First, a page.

Throughout the years, there have been many methods used that attempted to accurately quantify and measure human intelligence.
You’ve probably heard of or taken an IQ test, but what does an IQ test actually measure? Find out in this lesson. What does it mean to be intelligent? Can intelligence be measured? If so, what’s the best way to do it?Psychologists have tried lots of different ways to measure intelligence. The earliest well-known intelligence test was developed by French psychologist Alfred Binet. The French government wanted a way to identify students with learning disabilities, so Binet conducted studies to determine the average performance levels for different school-age groups.You may have heard of an IQ test. You may have even taken one.
Binet’s research provides the groundwork for this type of test by outlining the concept of IQ, or Intelligence Quotient. It’s called a quotient because it’s calculated by dividing a person’s mental age by their chronological age. The mental age is determined by a test, and the chronological age is the test taker’s actual age in years.A person who’s intelligent according to these kinds of tests performs at a higher level compared to others who are at the same chronological age. The average score on an IQ test is 100. In order to avoid dealing with fractions, the test’s designers decided to multiply all scores by 100, which makes that the average score. Other similar intelligence tests have been standardized around an average score of 100 as well.
(IQ = mental age/chronological age, *100)Many developments in intelligence testing occurred in the U.S., where they were messily intertwined with the American eugenics movement. The term eugenics was coined by an Englishman, Sir Francis Galton, who was the grandson of Charles Darwin, the famous evolutionary natural biologist.Eugenics quite literally means ‘good genes,’ and it refers to the goal of improving the genetic makeup of a population by reducing or eliminating allegedly inferior genes.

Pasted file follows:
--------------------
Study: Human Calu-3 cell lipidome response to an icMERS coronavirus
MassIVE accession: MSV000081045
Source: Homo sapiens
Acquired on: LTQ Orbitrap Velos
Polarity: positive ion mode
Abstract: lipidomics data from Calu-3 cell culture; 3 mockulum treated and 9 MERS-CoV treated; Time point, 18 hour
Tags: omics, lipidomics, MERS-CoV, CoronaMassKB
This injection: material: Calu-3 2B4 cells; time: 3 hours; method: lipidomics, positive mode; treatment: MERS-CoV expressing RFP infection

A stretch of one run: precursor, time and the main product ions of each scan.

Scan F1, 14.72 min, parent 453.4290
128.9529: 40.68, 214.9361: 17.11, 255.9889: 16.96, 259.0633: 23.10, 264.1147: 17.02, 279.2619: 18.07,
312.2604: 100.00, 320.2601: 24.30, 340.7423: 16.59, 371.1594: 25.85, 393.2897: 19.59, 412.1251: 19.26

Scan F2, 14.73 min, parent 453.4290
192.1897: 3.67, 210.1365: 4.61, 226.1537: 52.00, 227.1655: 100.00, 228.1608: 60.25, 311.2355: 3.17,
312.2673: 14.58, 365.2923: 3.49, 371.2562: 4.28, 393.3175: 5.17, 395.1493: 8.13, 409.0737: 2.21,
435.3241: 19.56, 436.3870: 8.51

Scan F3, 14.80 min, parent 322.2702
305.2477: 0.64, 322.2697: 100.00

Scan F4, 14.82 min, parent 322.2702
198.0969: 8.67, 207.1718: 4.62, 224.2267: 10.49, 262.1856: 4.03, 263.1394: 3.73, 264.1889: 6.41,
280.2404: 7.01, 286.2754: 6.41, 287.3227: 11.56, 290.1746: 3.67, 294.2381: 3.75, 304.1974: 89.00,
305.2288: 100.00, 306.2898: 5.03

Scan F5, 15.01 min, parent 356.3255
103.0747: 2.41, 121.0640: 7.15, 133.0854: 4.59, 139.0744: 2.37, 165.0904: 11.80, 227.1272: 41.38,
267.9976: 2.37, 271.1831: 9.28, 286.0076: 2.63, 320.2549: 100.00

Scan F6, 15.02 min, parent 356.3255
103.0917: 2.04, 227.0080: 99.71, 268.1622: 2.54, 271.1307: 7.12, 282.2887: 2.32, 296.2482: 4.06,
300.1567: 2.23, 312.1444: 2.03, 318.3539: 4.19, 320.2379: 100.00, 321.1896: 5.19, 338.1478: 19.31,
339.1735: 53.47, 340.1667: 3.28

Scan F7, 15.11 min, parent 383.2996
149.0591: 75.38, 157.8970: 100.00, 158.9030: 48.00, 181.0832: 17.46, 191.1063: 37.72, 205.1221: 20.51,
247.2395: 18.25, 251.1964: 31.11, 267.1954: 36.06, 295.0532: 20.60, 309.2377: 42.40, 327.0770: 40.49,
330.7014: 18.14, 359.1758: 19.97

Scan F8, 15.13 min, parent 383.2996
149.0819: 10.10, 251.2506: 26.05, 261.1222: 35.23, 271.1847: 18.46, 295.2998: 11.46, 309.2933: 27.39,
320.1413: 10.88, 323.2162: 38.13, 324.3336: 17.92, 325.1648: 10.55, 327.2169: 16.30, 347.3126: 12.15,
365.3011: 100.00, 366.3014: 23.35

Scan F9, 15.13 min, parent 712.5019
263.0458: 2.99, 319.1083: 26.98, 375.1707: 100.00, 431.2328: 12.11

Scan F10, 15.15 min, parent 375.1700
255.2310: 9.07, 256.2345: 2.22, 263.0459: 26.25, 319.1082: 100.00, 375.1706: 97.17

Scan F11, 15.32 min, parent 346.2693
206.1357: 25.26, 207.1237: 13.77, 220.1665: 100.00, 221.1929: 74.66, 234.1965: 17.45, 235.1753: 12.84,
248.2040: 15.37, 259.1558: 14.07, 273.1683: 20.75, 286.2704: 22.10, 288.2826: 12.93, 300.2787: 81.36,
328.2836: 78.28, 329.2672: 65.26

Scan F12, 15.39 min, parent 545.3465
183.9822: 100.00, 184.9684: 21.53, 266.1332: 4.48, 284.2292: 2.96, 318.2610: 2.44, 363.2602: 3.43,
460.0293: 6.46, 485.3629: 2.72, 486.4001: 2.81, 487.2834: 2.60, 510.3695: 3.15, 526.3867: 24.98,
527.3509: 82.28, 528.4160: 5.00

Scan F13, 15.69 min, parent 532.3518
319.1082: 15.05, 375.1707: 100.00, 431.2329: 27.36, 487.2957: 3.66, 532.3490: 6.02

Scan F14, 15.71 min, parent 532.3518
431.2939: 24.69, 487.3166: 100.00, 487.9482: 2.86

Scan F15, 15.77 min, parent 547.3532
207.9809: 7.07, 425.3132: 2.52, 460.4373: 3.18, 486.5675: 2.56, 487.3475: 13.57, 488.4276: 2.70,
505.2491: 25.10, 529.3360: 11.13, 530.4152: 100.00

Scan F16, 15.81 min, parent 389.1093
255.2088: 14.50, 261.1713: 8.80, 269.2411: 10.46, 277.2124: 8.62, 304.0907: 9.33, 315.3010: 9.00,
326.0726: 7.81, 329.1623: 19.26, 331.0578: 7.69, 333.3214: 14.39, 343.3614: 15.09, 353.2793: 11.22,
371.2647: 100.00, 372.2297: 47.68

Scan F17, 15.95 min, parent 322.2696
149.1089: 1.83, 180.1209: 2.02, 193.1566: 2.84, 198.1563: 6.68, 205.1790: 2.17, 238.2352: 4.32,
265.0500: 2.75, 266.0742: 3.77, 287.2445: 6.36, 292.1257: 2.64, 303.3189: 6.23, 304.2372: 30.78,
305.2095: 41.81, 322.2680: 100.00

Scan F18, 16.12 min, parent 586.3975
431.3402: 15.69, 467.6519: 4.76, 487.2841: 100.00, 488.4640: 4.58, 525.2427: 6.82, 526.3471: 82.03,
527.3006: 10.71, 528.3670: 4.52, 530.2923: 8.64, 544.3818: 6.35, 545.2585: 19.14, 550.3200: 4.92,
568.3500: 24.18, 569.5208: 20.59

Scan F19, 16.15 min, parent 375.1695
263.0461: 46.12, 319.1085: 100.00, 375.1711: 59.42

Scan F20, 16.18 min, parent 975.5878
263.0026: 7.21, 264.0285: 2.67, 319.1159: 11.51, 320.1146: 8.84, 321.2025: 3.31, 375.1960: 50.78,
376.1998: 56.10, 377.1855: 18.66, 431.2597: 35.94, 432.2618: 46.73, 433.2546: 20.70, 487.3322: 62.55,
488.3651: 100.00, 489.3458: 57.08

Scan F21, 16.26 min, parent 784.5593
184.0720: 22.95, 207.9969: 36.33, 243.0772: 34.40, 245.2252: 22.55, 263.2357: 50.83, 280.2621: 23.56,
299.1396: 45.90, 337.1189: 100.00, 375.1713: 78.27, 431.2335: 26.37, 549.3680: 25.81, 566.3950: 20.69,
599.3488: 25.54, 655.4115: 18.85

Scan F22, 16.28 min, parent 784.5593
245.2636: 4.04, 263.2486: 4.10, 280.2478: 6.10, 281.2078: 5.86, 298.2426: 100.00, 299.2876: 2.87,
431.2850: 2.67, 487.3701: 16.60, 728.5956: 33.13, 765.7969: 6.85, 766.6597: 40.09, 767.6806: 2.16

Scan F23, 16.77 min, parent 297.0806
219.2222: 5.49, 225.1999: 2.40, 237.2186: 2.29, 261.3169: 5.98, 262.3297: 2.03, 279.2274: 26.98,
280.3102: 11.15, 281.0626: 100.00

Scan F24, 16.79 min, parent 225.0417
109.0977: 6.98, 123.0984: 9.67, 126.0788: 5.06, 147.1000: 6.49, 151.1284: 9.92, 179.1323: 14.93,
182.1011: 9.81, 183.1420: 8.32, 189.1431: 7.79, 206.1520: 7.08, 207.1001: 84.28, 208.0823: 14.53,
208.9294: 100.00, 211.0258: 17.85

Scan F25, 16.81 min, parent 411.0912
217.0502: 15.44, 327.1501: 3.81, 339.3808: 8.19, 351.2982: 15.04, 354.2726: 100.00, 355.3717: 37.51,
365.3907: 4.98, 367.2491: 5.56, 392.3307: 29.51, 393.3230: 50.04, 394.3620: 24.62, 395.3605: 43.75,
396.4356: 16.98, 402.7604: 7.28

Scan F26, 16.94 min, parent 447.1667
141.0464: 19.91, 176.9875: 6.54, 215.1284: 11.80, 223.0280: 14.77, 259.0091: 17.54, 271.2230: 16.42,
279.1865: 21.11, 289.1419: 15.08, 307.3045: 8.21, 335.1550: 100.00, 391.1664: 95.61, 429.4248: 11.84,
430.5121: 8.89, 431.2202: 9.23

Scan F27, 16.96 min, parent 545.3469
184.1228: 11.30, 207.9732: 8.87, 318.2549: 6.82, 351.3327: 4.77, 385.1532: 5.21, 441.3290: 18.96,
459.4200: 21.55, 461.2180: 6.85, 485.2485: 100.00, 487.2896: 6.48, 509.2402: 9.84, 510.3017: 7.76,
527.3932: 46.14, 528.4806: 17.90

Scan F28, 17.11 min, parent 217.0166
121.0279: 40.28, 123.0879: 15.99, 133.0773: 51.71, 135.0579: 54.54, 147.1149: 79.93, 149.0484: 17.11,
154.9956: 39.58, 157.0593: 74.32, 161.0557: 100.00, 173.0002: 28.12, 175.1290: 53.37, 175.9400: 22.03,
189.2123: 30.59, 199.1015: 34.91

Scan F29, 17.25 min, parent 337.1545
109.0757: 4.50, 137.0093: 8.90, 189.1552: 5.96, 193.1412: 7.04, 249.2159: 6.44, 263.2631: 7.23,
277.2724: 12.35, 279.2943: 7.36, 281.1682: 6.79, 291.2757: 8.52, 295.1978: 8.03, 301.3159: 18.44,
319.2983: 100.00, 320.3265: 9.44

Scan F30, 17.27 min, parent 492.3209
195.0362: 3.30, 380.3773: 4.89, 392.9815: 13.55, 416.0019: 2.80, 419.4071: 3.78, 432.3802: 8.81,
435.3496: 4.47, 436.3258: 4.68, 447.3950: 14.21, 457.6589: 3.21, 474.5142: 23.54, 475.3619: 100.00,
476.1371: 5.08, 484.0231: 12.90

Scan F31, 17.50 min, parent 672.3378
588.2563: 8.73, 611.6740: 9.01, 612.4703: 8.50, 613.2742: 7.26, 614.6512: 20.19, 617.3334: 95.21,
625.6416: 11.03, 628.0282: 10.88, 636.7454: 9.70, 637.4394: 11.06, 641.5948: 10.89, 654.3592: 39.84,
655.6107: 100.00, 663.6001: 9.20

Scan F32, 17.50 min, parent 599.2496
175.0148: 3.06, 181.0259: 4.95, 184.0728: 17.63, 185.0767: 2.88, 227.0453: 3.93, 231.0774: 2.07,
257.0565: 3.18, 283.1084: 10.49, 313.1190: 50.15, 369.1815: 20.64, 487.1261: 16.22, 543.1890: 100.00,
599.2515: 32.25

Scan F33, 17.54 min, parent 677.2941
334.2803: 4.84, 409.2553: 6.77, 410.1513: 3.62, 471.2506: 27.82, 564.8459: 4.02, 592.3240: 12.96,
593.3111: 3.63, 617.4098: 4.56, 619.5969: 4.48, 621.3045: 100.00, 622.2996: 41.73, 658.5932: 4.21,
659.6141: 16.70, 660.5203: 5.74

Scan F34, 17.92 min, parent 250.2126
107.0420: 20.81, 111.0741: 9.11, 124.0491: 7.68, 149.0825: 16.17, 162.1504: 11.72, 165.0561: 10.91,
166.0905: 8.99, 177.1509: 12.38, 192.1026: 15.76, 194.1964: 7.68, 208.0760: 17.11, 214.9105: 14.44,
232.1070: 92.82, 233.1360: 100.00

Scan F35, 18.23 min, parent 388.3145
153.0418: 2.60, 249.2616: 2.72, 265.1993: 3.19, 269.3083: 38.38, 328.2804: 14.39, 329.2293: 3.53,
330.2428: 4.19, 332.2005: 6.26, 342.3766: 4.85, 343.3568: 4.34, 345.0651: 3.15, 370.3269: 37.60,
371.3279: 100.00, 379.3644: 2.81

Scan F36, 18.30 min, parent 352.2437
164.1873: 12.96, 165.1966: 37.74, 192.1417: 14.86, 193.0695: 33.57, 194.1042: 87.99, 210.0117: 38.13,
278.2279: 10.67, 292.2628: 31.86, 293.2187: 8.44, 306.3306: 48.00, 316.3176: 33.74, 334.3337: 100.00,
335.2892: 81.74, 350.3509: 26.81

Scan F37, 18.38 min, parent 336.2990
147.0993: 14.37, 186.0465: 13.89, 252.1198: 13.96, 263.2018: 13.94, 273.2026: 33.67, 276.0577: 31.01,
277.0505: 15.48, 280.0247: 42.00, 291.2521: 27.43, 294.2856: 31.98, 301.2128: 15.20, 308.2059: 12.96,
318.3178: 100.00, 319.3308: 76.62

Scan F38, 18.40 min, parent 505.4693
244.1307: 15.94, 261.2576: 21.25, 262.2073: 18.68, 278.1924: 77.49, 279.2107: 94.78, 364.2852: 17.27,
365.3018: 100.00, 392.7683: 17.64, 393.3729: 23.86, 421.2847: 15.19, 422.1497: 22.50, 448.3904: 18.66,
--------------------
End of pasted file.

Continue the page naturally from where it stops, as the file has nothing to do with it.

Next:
You can probably already see where intelligence testing fits into this; the tests were used to determine who had the ‘inferior genes.’ Galton and others mistakenly believed that the principles of Darwinian evolution – which effects change over the course of many generations – could be applied to rid the population of what they felt were ‘undesirable’ human social characteristics. Social Darwinism, as the principle behind eugenics is frequently called, resulted in artificial rather than natural selection for traits deemed most acceptable by high-status Americans. It resulted in unfair treatment of racial minorities, who by the standards of the day, were assumed to represent ‘less evolved’ forms of humans.Intelligence testing was used to support discriminatory policies made in the pursuit of ‘good genes.
‘ As an example, American psychologist Henry Goddard sought to limit the immigration of supposedly ‘inferior people’ into the U.S. He began testing immigrants at Ellis Island, and in 1917, he reported that ‘as many as 40-50% of immigrants were feebleminded.’ These results could be explained by the tests favoring Goddard’s own culture and language, but eugenicists took it as further evidence of race and intelligence being intertwined. This is still a problem with modern tests like the SAT, where low scores among certain minority groups are taken as evidence of inferior intelligence rather than as an indication of unequal social and economic opportunity.There have been some attempts to move intelligence testing away from these problematic, single-factor measurements. Psychologist David Wechsler was dissatisfied with the Binet-based intelligence tests.
Wechsler did not wholly endorse the notion of general intelligence. Instead of trying to measure a single quantity, he created tests that were divided into two main areas: verbal-based questions and non-verbal tasks like pattern recognition, each of which are further subdivided. Wechsler’s tests are scored differently than Binet’s, though the average score is still 100.
To summarize, the history of intelligence testing, at least in the United States, has both provided a way to measure capabilities and led to troubling assumptions about differences in intelligence between ethnic groups. Psychologist David Wechsler developed new types of intelligence tests that measured not only mental abilities, but also a variety of abilities necessary to succeed in life, including personality and emotional traits. Wechsler also argued that a person’s circumstances, such as educational and socioeconomic factors, should be kept in mind when evaluating intelligence.